Lesson 49: "I see," said the blind man

Sometimes, when I am going by train into Sussex - perhaps to see Haggerston children in their holiday-home at Buxted, perhaps to be all by myself on the South Downs - I walk over London Bridge. If I have time I stop, lean on the parapet, look at the barges and tugs, watch the cranes loading and unloading ships, see the Tower Bridge open (did you know that I am four years older than it?). The parapets, or walls, are like the ten commandments on either side of the Christian’s road through life; they keep him from losing his way, or falling off [I will tell you next week the reasons for 4 and 6 in the picture].

When I get out of the train, at a place with the queer name Hassocks, as though it was meant to kneel on in church, (if I am not going to Buxted), there is in peace-time a sign-post in a lane which points the way to the Downs. [But it would be no use to me if I was blind.] The ten commandments are like both the walls and the sign-post: they keep Christians on the right road, and point it out to them (Psalm 143, 10). There is no Christian who is blind in soul; though some, poor dears, are blind in body - like the old lady in Tuilerie Street (which you, and she, as has been said, pronounce Too-ler-ee) to whom I take Holy Communion every Tuesday morning [sometimes you see me, on your way to school, carrying The Blessed Sacrament through our streets, and the boys take their hats off as I pass]. For every Christian has a conscience, the Eye of the Soul to see the protecting walls and read the sign-post. (People who are not Christians also have consciences, and often wish they hadn’t.)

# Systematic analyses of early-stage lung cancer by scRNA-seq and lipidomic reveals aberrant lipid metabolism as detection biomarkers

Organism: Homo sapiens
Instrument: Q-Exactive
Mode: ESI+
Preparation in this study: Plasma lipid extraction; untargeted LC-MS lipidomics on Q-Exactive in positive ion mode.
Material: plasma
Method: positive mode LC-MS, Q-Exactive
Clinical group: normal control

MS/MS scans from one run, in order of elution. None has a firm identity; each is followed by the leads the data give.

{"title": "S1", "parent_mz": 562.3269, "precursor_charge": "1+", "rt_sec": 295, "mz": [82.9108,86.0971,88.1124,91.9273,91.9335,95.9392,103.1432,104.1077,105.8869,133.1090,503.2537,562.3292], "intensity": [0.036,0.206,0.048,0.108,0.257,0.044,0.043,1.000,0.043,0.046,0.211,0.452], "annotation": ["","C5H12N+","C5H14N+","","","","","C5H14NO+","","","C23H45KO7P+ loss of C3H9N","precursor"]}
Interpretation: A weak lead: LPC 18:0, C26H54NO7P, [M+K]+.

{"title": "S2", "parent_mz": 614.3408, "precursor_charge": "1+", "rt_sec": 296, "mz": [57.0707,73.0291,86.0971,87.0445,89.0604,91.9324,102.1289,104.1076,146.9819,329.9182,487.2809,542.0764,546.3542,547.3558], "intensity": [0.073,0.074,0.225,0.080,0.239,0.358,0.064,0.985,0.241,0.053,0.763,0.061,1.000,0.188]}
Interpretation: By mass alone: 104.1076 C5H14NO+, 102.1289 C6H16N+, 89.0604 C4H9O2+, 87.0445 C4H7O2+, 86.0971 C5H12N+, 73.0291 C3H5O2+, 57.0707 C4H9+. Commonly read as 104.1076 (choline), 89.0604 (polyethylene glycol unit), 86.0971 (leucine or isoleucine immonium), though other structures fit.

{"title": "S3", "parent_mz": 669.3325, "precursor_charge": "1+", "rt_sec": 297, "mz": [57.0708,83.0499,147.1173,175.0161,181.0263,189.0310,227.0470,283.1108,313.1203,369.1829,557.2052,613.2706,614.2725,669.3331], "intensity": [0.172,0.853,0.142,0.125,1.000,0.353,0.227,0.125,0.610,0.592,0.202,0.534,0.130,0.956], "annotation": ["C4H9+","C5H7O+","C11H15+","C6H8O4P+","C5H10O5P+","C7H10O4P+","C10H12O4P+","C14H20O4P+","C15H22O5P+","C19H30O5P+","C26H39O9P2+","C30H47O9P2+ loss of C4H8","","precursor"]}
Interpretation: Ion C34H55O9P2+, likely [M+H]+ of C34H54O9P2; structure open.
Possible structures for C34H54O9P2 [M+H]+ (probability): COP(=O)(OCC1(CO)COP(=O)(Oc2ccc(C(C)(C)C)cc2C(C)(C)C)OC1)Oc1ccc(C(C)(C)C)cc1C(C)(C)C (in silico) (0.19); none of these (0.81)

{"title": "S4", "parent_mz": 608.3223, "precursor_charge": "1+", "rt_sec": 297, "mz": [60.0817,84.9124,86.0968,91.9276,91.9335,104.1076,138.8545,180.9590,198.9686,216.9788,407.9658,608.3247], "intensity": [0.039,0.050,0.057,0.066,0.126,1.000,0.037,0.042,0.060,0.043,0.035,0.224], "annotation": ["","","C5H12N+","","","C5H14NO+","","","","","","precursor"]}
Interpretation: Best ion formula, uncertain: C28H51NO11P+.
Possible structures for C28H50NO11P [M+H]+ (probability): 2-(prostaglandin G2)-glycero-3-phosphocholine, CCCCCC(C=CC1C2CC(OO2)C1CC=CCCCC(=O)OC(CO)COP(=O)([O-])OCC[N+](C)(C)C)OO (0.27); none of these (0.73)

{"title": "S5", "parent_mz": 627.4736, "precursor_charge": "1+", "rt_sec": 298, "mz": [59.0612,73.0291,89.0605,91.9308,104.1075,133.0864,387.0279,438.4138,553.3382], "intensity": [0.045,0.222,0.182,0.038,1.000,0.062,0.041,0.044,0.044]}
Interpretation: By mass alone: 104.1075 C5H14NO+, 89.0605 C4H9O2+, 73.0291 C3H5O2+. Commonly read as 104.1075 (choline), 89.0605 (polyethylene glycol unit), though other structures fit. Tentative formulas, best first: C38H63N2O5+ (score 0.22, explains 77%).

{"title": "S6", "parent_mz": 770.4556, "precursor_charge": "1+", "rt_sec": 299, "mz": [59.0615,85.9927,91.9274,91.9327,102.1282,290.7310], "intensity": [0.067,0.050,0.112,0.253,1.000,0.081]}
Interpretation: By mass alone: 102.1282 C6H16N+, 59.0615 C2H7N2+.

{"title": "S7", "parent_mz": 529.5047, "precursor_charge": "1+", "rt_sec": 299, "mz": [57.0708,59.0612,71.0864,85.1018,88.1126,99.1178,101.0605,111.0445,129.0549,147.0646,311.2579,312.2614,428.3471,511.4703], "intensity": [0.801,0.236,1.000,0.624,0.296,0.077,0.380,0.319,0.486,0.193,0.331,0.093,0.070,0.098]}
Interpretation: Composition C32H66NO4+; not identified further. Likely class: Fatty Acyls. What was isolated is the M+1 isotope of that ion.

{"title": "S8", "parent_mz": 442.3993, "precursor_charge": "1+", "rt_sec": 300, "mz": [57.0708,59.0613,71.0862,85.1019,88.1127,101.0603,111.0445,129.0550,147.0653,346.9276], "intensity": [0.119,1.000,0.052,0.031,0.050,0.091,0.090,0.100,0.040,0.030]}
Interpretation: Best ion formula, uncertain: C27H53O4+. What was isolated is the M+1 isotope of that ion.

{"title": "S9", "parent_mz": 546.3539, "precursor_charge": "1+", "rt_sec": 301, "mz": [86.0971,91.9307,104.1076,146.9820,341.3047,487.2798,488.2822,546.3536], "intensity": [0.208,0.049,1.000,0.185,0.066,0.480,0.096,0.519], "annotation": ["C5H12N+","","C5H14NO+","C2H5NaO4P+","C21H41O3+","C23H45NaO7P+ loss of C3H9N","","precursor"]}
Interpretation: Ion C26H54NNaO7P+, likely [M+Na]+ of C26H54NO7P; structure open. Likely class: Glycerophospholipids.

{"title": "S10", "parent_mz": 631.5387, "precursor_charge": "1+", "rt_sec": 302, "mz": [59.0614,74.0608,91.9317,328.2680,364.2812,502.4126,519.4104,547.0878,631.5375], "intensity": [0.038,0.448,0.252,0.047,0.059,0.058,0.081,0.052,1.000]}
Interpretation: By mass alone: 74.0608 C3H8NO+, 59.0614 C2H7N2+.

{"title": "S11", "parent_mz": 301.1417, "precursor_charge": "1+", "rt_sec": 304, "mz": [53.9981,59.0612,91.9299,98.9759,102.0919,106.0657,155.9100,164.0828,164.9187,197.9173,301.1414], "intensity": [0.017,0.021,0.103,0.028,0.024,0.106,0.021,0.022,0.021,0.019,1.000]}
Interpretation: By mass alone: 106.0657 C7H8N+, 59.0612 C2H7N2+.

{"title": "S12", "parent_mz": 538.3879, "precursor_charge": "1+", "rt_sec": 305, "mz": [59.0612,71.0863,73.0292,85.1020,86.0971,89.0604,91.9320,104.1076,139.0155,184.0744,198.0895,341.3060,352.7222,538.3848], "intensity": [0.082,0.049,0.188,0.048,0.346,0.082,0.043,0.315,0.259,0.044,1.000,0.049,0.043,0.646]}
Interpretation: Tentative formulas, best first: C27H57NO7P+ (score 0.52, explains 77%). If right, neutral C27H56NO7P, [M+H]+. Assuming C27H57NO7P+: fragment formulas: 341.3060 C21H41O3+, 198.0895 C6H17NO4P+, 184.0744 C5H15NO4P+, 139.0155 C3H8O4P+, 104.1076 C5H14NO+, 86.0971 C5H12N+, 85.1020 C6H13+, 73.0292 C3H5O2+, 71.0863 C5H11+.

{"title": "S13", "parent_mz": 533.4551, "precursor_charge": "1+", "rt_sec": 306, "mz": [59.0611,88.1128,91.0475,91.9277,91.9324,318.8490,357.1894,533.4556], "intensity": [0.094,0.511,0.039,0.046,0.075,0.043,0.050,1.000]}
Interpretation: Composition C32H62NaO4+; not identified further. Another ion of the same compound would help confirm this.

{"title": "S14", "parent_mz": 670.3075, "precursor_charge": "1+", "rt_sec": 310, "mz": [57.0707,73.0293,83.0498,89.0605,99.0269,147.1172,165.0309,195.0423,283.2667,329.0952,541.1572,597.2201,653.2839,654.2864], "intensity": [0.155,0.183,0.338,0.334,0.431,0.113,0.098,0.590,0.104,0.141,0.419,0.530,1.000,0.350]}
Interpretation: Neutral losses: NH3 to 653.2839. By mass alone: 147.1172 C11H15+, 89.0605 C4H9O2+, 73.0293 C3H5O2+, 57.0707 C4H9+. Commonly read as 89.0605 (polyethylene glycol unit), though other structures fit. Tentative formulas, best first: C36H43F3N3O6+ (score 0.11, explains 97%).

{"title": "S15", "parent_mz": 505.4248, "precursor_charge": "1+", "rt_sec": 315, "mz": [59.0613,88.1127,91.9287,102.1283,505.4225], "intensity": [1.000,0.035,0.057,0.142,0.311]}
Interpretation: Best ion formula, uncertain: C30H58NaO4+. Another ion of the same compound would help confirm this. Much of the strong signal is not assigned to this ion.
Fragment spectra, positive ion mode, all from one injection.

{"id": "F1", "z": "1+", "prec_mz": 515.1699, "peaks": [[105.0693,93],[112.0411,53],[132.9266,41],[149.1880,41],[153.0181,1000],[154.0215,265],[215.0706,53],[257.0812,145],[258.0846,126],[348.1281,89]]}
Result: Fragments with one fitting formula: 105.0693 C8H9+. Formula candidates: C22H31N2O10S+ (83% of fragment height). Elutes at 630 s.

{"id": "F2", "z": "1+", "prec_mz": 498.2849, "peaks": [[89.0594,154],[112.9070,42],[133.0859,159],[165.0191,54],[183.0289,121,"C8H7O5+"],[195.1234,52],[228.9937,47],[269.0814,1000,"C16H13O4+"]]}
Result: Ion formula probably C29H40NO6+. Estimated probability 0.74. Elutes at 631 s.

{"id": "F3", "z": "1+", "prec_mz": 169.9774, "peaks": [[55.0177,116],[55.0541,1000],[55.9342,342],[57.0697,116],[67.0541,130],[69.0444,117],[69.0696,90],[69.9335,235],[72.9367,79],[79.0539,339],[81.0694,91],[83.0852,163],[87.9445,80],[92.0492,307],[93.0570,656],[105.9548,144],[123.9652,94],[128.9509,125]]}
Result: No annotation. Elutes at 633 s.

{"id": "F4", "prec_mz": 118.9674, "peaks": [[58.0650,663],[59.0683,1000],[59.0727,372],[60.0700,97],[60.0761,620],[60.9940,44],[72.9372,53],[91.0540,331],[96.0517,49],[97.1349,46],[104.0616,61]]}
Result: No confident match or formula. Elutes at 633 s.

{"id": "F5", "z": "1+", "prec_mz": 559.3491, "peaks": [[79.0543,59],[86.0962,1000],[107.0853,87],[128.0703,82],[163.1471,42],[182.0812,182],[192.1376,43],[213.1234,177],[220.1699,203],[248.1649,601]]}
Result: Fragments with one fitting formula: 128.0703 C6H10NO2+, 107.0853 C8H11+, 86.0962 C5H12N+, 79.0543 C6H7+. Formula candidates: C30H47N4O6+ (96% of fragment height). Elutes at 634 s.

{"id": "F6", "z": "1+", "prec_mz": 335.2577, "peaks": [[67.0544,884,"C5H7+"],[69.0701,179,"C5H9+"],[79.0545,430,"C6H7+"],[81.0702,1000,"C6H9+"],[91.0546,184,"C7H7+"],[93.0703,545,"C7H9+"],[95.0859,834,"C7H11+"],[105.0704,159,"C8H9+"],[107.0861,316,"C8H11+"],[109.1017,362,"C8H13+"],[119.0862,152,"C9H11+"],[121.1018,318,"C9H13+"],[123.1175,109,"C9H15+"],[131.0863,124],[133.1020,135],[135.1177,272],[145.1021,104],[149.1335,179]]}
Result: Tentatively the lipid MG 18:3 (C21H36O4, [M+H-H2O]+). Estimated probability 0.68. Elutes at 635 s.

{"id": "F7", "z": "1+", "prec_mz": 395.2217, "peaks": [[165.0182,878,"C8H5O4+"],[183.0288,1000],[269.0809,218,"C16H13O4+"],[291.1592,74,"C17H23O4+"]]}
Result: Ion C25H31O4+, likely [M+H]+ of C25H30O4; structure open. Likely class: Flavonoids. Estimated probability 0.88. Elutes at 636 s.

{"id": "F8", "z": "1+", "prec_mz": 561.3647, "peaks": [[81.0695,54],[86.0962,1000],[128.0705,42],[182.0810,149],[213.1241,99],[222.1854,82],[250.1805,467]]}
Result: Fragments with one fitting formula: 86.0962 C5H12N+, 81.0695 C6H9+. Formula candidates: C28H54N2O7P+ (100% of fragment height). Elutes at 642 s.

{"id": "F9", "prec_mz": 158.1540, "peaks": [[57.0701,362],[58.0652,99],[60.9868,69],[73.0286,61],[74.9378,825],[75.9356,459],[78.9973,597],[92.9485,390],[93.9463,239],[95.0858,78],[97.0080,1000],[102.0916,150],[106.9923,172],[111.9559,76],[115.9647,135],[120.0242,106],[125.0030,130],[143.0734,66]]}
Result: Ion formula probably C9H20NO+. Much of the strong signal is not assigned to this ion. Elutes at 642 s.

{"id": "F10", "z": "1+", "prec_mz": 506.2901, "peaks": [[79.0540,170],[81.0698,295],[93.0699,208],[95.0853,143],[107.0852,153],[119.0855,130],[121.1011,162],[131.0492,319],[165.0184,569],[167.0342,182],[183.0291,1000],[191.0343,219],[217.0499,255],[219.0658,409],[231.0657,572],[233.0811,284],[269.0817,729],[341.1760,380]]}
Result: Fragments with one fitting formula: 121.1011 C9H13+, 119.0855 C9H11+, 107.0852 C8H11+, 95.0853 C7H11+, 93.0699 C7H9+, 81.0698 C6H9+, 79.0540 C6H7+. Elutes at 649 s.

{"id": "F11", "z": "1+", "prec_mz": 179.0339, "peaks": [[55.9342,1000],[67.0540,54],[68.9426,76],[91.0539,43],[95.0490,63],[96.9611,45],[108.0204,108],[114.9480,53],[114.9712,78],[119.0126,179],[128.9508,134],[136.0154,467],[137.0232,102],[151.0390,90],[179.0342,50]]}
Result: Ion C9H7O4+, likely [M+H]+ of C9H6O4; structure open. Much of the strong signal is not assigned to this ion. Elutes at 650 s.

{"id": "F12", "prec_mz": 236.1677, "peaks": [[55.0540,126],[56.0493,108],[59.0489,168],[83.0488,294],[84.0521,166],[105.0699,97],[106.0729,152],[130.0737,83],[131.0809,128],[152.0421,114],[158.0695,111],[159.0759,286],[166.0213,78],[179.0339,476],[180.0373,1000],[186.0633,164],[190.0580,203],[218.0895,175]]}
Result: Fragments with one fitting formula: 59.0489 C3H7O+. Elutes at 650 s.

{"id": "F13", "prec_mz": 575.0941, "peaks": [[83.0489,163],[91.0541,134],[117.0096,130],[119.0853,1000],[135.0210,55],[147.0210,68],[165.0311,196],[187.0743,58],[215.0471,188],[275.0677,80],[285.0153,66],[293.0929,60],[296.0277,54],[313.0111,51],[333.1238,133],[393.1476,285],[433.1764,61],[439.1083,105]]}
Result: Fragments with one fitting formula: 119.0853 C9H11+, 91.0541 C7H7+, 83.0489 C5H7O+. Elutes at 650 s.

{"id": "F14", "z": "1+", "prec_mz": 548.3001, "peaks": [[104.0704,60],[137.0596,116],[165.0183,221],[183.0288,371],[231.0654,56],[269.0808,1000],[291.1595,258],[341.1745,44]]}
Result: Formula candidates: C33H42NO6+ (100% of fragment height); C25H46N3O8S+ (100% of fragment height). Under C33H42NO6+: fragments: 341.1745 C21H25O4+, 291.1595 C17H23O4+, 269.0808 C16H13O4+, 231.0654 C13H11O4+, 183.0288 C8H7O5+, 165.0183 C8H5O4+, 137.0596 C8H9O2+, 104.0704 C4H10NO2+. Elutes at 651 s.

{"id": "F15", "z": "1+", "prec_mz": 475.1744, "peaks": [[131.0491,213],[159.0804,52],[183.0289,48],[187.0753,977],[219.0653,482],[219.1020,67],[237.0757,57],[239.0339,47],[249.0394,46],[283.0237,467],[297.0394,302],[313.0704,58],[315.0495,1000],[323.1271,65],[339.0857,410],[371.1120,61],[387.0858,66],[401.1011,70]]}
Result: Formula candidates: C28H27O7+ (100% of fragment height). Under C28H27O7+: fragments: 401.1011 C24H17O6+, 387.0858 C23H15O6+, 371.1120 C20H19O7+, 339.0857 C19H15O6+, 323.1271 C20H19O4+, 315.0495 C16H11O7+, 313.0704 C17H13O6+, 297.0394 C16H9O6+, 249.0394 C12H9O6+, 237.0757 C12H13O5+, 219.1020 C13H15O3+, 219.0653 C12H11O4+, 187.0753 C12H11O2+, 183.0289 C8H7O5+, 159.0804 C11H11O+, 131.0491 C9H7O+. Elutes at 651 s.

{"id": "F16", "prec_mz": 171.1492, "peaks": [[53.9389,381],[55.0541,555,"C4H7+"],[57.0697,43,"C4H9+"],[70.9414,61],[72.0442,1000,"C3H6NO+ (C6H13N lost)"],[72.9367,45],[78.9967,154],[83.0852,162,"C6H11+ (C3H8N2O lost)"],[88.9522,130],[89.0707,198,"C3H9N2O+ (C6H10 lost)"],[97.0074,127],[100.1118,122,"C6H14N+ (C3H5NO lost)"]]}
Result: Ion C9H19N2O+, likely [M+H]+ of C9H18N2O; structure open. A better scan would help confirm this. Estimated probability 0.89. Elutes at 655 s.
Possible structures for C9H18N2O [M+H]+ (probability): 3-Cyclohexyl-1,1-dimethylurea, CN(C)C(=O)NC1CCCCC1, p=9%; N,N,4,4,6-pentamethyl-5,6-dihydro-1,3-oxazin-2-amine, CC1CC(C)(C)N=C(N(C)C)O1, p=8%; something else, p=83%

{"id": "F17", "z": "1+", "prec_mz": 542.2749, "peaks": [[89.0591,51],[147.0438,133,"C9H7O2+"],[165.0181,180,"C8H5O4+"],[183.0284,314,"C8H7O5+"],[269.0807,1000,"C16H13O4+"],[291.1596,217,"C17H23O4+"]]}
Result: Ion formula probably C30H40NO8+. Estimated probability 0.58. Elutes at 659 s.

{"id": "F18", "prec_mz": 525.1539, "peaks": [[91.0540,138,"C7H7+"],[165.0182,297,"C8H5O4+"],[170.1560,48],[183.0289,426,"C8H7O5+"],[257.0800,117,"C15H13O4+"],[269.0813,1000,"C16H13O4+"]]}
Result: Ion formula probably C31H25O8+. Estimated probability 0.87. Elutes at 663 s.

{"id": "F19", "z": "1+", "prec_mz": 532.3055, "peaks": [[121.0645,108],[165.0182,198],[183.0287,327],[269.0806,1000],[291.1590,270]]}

Because of the ten commandments and my conscience

So do you. But whether we keep to it, or climb over the walls, or try to find another way, depends on our Free Will (2). And it is not an easy way (St. Matthew 7, 13 and 14: “strait” meaning “narrow”).